Hack your Genes for Better Health
Updated: Feb 10
Ever wondered why two people can follow the same eating and exercise plan yet one loses weight and the other does not? It doesn't mean that the person who didn't lose the weight is cheating or not trying as hard. Research has shown that the difference is due to your genetics and the interaction between your genetics and your environment. This interaction is called epigenetics. But your genes play a much smaller role and in fact is only responsible for 10%. 90% of our health is based on lifestyle factors. And what is even more compelling is that our lifestyle factors (exercise, diet, gut health, hormone health, exposure to toxins, stress management and etc) can alter our genes. So even if you aren't born with great genes you can turn off those 'bad' genes by adopting a healthy lifestyle. You have a significant amount of control over your health. This is one of reasons why it is important to have your genetics profiled by 23andMe.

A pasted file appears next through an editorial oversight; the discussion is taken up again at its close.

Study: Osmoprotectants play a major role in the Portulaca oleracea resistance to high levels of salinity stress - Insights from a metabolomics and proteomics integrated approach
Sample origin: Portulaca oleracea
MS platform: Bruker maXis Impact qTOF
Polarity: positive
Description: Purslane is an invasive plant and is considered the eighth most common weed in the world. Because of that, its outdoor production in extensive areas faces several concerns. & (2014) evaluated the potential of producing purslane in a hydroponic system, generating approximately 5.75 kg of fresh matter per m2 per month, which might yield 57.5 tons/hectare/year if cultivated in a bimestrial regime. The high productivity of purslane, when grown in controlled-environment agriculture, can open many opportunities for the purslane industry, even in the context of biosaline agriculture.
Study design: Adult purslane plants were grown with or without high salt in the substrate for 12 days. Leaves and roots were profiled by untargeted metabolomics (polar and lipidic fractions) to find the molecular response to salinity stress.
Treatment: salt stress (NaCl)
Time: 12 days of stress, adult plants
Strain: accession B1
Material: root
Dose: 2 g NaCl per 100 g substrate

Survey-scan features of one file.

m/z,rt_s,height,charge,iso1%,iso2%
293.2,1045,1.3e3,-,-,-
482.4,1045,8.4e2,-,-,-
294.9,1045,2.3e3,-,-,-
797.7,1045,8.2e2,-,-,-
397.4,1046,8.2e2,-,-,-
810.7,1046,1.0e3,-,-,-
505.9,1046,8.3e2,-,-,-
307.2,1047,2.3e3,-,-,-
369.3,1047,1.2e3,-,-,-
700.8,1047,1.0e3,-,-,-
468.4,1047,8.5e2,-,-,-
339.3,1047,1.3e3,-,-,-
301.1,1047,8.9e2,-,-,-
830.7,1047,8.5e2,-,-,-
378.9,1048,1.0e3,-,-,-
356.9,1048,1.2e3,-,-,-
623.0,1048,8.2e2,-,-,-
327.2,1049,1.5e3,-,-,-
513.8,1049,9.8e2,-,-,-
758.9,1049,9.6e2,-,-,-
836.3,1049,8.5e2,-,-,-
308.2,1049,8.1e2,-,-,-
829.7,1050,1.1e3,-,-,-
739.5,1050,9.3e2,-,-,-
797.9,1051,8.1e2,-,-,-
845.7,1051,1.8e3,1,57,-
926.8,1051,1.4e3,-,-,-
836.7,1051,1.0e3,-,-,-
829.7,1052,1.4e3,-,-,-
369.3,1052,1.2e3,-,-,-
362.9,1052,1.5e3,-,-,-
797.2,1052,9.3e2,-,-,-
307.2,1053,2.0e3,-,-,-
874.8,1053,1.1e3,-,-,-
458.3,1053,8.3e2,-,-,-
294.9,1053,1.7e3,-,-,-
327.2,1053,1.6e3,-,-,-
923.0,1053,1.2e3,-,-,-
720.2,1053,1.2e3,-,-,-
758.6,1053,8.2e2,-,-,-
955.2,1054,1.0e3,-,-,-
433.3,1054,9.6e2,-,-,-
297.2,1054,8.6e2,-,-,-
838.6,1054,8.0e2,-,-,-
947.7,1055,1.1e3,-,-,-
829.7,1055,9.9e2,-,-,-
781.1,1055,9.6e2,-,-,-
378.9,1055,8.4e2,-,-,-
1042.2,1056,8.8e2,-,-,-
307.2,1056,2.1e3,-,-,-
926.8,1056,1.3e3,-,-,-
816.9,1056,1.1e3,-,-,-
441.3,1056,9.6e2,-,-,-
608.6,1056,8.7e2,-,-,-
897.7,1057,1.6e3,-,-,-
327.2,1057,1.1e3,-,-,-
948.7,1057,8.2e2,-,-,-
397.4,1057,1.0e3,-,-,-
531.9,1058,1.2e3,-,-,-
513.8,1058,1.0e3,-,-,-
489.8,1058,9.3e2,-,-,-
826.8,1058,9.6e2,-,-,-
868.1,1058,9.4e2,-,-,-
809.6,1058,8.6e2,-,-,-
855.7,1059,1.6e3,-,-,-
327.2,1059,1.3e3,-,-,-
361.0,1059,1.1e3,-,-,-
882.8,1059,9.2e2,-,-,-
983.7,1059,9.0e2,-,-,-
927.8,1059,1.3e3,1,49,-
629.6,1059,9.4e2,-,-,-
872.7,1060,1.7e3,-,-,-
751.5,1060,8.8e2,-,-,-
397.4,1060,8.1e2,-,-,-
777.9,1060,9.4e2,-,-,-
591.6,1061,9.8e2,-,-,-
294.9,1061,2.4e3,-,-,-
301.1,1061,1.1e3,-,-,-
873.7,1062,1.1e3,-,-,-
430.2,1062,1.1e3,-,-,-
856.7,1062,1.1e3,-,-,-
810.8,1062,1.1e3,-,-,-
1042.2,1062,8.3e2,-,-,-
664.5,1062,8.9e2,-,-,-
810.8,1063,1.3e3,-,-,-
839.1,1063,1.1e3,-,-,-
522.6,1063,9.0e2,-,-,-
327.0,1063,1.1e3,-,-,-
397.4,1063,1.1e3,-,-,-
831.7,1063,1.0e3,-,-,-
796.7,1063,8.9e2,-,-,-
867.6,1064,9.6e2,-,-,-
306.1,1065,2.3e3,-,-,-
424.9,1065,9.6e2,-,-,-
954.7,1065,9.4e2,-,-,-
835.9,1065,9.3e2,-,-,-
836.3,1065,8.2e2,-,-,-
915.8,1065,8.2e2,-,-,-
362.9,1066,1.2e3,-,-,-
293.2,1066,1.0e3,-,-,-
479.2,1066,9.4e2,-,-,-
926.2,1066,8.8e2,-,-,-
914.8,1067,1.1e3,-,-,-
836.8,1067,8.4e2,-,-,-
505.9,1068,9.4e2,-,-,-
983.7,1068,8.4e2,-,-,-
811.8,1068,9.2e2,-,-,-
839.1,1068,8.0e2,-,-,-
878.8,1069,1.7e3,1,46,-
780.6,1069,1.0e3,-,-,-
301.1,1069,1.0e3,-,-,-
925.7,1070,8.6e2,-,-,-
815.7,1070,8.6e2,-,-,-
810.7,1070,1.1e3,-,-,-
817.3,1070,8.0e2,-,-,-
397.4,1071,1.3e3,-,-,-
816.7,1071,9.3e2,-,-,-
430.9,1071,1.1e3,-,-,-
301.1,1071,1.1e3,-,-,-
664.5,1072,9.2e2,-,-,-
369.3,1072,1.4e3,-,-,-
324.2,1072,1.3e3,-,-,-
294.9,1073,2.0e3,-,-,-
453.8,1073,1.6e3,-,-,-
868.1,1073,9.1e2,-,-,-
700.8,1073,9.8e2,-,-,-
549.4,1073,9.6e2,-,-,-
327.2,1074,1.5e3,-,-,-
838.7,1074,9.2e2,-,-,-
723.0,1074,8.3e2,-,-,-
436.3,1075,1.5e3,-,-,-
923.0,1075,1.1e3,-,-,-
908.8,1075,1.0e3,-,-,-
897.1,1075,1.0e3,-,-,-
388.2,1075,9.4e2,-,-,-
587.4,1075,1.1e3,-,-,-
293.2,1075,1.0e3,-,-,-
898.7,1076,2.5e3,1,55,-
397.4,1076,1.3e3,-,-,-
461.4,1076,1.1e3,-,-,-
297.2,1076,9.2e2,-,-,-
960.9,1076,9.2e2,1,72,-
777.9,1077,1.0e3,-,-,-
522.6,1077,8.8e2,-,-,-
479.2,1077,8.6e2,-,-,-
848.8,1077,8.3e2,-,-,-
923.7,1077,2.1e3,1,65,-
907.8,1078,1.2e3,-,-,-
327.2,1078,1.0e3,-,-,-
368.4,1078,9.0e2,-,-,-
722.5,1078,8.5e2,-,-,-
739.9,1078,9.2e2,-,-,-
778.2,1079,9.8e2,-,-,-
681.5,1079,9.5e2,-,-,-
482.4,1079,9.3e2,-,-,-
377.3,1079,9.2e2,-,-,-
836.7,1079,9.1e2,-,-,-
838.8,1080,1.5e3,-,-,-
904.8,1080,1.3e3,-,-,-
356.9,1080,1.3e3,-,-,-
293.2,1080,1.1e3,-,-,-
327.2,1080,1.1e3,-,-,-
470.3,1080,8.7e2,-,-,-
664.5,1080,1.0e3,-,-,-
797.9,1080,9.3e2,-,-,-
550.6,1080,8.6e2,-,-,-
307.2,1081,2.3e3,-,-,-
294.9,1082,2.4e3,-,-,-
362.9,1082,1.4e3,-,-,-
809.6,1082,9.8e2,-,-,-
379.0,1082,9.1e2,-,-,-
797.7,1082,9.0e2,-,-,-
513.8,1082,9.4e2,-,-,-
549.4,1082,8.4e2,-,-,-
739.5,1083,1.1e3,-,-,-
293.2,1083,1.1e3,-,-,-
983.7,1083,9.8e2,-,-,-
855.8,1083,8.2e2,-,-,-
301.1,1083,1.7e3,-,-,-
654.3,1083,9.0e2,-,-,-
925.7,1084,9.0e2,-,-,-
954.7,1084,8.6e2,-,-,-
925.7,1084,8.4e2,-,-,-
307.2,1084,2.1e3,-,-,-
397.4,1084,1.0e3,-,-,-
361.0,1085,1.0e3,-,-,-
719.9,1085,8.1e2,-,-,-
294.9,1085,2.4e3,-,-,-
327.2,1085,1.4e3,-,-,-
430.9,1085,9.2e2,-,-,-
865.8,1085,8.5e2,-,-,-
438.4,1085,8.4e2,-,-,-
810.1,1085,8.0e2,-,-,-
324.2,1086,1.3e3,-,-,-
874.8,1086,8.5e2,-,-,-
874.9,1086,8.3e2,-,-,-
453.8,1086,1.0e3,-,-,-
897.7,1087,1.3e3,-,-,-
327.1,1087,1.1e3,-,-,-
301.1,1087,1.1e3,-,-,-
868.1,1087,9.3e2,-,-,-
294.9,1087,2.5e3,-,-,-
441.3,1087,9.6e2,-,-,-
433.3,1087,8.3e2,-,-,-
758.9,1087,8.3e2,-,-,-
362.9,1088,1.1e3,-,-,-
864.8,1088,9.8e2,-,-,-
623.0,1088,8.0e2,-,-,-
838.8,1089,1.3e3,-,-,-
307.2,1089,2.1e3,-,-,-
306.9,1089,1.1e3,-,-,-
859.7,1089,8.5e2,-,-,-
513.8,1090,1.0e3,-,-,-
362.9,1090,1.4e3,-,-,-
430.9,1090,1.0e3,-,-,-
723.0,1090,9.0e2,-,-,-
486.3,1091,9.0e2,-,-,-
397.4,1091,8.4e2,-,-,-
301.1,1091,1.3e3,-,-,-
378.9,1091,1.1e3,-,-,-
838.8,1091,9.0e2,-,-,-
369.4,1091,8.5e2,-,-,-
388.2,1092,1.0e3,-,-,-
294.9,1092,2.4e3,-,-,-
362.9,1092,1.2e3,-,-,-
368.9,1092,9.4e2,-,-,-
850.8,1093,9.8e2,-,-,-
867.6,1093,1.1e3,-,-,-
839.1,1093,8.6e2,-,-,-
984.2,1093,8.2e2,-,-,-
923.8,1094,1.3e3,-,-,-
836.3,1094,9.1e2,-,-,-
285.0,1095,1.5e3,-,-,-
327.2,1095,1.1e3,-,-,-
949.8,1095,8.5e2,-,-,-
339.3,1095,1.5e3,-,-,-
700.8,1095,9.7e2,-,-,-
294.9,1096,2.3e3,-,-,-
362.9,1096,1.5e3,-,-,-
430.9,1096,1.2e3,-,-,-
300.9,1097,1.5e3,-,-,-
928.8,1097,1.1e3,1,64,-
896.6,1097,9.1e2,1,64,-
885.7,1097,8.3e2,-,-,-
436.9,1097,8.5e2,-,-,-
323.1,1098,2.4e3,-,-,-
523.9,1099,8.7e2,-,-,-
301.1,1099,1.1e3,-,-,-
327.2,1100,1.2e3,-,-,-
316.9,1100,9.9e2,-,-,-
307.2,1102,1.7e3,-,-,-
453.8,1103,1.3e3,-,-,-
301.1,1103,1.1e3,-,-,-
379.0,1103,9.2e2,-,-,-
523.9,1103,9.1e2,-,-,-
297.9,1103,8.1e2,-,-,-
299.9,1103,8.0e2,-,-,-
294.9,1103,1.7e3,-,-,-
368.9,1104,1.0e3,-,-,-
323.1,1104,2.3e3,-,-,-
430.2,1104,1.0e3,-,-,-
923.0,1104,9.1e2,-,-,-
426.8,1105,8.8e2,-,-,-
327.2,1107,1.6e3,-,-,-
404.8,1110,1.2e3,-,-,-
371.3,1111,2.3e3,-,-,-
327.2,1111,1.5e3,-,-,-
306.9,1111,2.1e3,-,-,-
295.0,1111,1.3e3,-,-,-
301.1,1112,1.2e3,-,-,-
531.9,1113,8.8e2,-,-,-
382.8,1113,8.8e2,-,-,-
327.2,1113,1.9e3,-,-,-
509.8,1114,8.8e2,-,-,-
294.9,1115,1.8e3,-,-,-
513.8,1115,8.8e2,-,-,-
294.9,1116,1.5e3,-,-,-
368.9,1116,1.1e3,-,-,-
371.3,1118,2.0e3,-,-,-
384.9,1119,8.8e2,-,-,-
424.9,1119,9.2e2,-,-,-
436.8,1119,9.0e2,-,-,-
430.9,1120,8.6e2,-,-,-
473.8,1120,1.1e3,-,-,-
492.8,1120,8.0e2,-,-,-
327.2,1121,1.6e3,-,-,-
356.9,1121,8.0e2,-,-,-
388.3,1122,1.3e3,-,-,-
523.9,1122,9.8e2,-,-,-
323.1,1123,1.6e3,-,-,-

What is 23andMe?
23andMe provides genetic testing directly to the public but your whole genome is not mapped. (Whole genomic testing cost about $1 billion dollars 10 years ago but now some companies are offering it for $1,000.) The genetic testing results that you receive from 23andme is based on your SNPs or Single Nucleotide Polymorphisms. SNPs are the most frequent type of variation in the human genome and help to determine your susceptibility to common health issues such as weight, heart disease, metabolic syndrome, depression, osteoporosis, and cancer etc. We have 10-12 million genetic SNPs but most do not have any medical significance. Genetic testing allows you and your doctor to evaluate your unique genetic predispositions to these and other diseases and then to work together to implement a targeted, customized intervention plan.